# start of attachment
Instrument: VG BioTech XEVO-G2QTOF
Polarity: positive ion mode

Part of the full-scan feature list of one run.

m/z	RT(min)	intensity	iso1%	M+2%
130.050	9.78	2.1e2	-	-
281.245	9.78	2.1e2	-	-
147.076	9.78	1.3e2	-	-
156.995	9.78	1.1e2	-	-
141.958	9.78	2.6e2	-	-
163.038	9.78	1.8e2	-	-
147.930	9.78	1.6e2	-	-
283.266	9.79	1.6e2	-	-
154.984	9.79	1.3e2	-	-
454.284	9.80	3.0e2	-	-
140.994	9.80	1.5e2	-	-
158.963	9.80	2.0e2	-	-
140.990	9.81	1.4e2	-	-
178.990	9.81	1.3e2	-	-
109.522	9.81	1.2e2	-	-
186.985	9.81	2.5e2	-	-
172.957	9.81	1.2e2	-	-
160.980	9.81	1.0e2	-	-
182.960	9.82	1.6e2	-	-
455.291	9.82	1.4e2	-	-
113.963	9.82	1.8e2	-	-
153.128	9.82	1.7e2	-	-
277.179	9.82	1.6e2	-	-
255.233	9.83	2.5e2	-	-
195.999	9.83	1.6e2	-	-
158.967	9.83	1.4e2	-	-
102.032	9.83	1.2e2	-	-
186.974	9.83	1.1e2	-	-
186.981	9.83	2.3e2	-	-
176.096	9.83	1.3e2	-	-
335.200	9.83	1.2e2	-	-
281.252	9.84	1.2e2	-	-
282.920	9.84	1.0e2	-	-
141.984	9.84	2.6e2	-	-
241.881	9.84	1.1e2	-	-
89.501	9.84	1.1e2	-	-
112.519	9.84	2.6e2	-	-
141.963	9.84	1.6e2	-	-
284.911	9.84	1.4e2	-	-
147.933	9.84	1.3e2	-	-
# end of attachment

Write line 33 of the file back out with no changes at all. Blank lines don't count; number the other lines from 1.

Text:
186.981	9.83	2.3e2	-	-